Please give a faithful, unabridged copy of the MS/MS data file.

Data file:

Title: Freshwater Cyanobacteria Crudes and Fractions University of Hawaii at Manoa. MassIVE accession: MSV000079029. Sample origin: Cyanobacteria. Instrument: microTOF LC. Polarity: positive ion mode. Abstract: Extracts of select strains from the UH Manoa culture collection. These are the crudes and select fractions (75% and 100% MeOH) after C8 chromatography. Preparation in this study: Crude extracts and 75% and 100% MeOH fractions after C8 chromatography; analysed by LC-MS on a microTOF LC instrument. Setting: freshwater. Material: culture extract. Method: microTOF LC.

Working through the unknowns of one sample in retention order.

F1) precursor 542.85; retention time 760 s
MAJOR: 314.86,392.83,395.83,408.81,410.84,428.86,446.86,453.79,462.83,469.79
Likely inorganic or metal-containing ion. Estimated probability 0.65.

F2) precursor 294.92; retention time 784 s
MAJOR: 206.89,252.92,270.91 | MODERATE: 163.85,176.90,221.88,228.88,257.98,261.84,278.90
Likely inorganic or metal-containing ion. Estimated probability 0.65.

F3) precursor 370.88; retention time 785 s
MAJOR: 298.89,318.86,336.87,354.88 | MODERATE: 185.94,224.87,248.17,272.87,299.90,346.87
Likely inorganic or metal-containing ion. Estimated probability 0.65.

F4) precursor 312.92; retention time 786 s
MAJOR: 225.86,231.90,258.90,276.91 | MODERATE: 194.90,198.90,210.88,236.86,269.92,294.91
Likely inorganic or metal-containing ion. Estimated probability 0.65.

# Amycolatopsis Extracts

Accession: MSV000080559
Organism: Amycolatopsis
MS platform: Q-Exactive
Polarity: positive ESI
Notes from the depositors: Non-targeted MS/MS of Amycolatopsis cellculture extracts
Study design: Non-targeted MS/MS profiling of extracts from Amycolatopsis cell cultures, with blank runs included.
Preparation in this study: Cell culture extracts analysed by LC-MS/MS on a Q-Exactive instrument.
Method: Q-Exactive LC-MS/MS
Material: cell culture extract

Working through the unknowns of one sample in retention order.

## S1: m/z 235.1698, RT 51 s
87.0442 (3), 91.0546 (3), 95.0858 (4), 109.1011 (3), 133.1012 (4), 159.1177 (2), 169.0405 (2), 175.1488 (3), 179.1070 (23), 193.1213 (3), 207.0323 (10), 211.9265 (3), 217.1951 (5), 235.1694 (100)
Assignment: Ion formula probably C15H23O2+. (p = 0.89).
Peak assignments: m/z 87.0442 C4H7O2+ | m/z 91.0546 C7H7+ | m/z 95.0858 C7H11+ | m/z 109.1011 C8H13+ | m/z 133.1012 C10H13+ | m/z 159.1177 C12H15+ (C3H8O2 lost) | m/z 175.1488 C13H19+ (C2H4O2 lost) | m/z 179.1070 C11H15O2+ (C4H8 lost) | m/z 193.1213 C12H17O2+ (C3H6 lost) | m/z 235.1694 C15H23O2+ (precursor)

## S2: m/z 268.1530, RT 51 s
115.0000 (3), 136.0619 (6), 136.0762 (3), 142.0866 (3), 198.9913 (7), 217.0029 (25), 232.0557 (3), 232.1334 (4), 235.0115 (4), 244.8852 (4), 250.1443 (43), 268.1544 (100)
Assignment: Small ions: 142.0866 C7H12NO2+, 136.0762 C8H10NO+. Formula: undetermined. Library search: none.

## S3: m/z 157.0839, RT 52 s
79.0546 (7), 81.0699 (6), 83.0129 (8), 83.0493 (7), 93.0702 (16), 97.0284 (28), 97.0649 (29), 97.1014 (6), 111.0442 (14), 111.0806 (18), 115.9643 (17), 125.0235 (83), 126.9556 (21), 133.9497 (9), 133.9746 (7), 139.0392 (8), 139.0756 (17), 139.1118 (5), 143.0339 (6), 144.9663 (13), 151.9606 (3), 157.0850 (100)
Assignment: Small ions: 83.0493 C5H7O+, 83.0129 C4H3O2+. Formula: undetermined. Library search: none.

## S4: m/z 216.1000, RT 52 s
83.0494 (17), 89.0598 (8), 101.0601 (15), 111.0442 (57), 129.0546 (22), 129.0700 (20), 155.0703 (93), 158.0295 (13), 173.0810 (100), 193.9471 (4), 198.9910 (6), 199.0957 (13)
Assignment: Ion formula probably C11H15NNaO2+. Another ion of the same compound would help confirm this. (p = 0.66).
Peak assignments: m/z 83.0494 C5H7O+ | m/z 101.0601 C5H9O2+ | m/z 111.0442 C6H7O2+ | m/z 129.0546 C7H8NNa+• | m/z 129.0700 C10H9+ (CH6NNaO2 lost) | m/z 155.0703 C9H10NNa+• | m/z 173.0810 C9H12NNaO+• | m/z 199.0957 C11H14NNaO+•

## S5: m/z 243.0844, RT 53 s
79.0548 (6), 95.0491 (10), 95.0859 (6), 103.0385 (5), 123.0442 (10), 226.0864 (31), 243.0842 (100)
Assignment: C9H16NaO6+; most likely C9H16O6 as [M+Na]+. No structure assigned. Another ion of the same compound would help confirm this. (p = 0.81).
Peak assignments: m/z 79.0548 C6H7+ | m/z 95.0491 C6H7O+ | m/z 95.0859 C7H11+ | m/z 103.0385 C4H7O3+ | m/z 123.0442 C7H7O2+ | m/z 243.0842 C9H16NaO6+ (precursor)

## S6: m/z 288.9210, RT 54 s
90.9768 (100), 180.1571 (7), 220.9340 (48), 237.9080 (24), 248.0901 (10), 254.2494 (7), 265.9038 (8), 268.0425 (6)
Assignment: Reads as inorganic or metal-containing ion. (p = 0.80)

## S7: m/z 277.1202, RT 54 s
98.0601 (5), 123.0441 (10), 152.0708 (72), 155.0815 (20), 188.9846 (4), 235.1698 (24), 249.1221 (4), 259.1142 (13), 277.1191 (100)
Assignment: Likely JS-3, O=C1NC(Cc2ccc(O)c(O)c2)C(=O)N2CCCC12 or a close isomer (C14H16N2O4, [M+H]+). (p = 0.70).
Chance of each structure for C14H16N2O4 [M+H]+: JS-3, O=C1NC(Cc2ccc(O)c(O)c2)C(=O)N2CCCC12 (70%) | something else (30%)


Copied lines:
Title: Freshwater Cyanobacteria Crudes and Fractions University of Hawaii at Manoa. MassIVE accession: MSV000079029. Sample origin: Cyanobacteria. Instrument: microTOF LC. Polarity: positive ion mode. Abstract: Extracts of select strains from the UH Manoa culture collection. These are the crudes and select fractions (75% and 100% MeOH) after C8 chromatography. Preparation in this study: Crude extracts and 75% and 100% MeOH fractions after C8 chromatography; analysed by LC-MS on a microTOF LC instrument. Setting: freshwater. Material: culture extract. Method: microTOF LC.

Working through the unknowns of one sample in retention order.

F1) precursor 542.85; retention time 760 s
MAJOR: 314.86,392.83,395.83,408.81,410.84,428.86,446.86,453.79,462.83,469.79
Likely inorganic or metal-containing ion. Estimated probability 0.65.

F2) precursor 294.92; retention time 784 s
MAJOR: 206.89,252.92,270.91 | MODERATE: 163.85,176.90,221.88,228.88,257.98,261.84,278.90
Likely inorganic or metal-containing ion. Estimated probability 0.65.

F3) precursor 370.88; retention time 785 s
MAJOR: 298.89,318.86,336.87,354.88 | MODERATE: 185.94,224.87,248.17,272.87,299.90,346.87
Likely inorganic or metal-containing ion. Estimated probability 0.65.

F4) precursor 312.92; retention time 786 s
MAJOR: 225.86,231.90,258.90,276.91 | MODERATE: 194.90,198.90,210.88,236.86,269.92,294.91
Likely inorganic or metal-containing ion. Estimated probability 0.65.

# Amycolatopsis Extracts

Accession: MSV000080559
Organism: Amycolatopsis
MS platform: Q-Exactive
Polarity: positive ESI
Notes from the depositors: Non-targeted MS/MS of Amycolatopsis cellculture extracts
Study design: Non-targeted MS/MS profiling of extracts from Amycolatopsis cell cultures, with blank runs included.
Preparation in this study: Cell culture extracts analysed by LC-MS/MS on a Q-Exactive instrument.
Method: Q-Exactive LC-MS/MS
Material: cell culture extract

Working through the unknowns of one sample in retention order.

## S1: m/z 235.1698, RT 51 s
87.0442 (3), 91.0546 (3), 95.0858 (4), 109.1011 (3), 133.1012 (4), 159.1177 (2), 169.0405 (2), 175.1488 (3), 179.1070 (23), 193.1213 (3), 207.0323 (10), 211.9265 (3), 217.1951 (5), 235.1694 (100)
Assignment: Ion formula probably C15H23O2+. (p = 0.89).
Peak assignments: m/z 87.0442 C4H7O2+ | m/z 91.0546 C7H7+ | m/z 95.0858 C7H11+ | m/z 109.1011 C8H13+ | m/z 133.1012 C10H13+ | m/z 159.1177 C12H15+ (C3H8O2 lost) | m/z 175.1488 C13H19+ (C2H4O2 lost) | m/z 179.1070 C11H15O2+ (C4H8 lost) | m/z 193.1213 C12H17O2+ (C3H6 lost) | m/z 235.1694 C15H23O2+ (precursor)

## S2: m/z 268.1530, RT 51 s
115.0000 (3), 136.0619 (6), 136.0762 (3), 142.0866 (3), 198.9913 (7), 217.0029 (25), 232.0557 (3), 232.1334 (4), 235.0115 (4), 244.8852 (4), 250.1443 (43), 268.1544 (100)
Assignment: Small ions: 142.0866 C7H12NO2+, 136.0762 C8H10NO+. Formula: undetermined. Library search: none.

## S3: m/z 157.0839, RT 52 s
79.0546 (7), 81.0699 (6), 83.0129 (8), 83.0493 (7), 93.0702 (16), 97.0284 (28), 97.0649 (29), 97.1014 (6), 111.0442 (14), 111.0806 (18), 115.9643 (17), 125.0235 (83), 126.9556 (21), 133.9497 (9), 133.9746 (7), 139.0392 (8), 139.0756 (17), 139.1118 (5), 143.0339 (6), 144.9663 (13), 151.9606 (3), 157.0850 (100)
Assignment: Small ions: 83.0493 C5H7O+, 83.0129 C4H3O2+. Formula: undetermined. Library search: none.

## S4: m/z 216.1000, RT 52 s
83.0494 (17), 89.0598 (8), 101.0601 (15), 111.0442 (57), 129.0546 (22), 129.0700 (20), 155.0703 (93), 158.0295 (13), 173.0810 (100), 193.9471 (4), 198.9910 (6), 199.0957 (13)
Assignment: Ion formula probably C11H15NNaO2+. Another ion of the same compound would help confirm this. (p = 0.66).
Peak assignments: m/z 83.0494 C5H7O+ | m/z 101.0601 C5H9O2+ | m/z 111.0442 C6H7O2+ | m/z 129.0546 C7H8NNa+• | m/z 129.0700 C10H9+ (CH6NNaO2 lost) | m/z 155.0703 C9H10NNa+• | m/z 173.0810 C9H12NNaO+• | m/z 199.0957 C11H14NNaO+•

## S5: m/z 243.0844, RT 53 s
79.0548 (6), 95.0491 (10), 95.0859 (6), 103.0385 (5), 123.0442 (10), 226.0864 (31), 243.0842 (100)
Assignment: C9H16NaO6+; most likely C9H16O6 as [M+Na]+. No structure assigned. Another ion of the same compound would help confirm this. (p = 0.81).
Peak assignments: m/z 79.0548 C6H7+ | m/z 95.0491 C6H7O+ | m/z 95.0859 C7H11+ | m/z 103.0385 C4H7O3+ | m/z 123.0442 C7H7O2+ | m/z 243.0842 C9H16NaO6+ (precursor)

## S6: m/z 288.9210, RT 54 s
90.9768 (100), 180.1571 (7), 220.9340 (48), 237.9080 (24), 248.0901 (10), 254.2494 (7), 265.9038 (8), 268.0425 (6)
Assignment: Reads as inorganic or metal-containing ion. (p = 0.80)

## S7: m/z 277.1202, RT 54 s
98.0601 (5), 123.0441 (10), 152.0708 (72), 155.0815 (20), 188.9846 (4), 235.1698 (24), 249.1221 (4), 259.1142 (13), 277.1191 (100)
Assignment: Likely JS-3, O=C1NC(Cc2ccc(O)c(O)c2)C(=O)N2CCCC12 or a close isomer (C14H16N2O4, [M+H]+). (p = 0.70).
Chance of each structure for C14H16N2O4 [M+H]+: JS-3, O=C1NC(Cc2ccc(O)c(O)c2)C(=O)N2CCCC12 (70%) | something else (30%)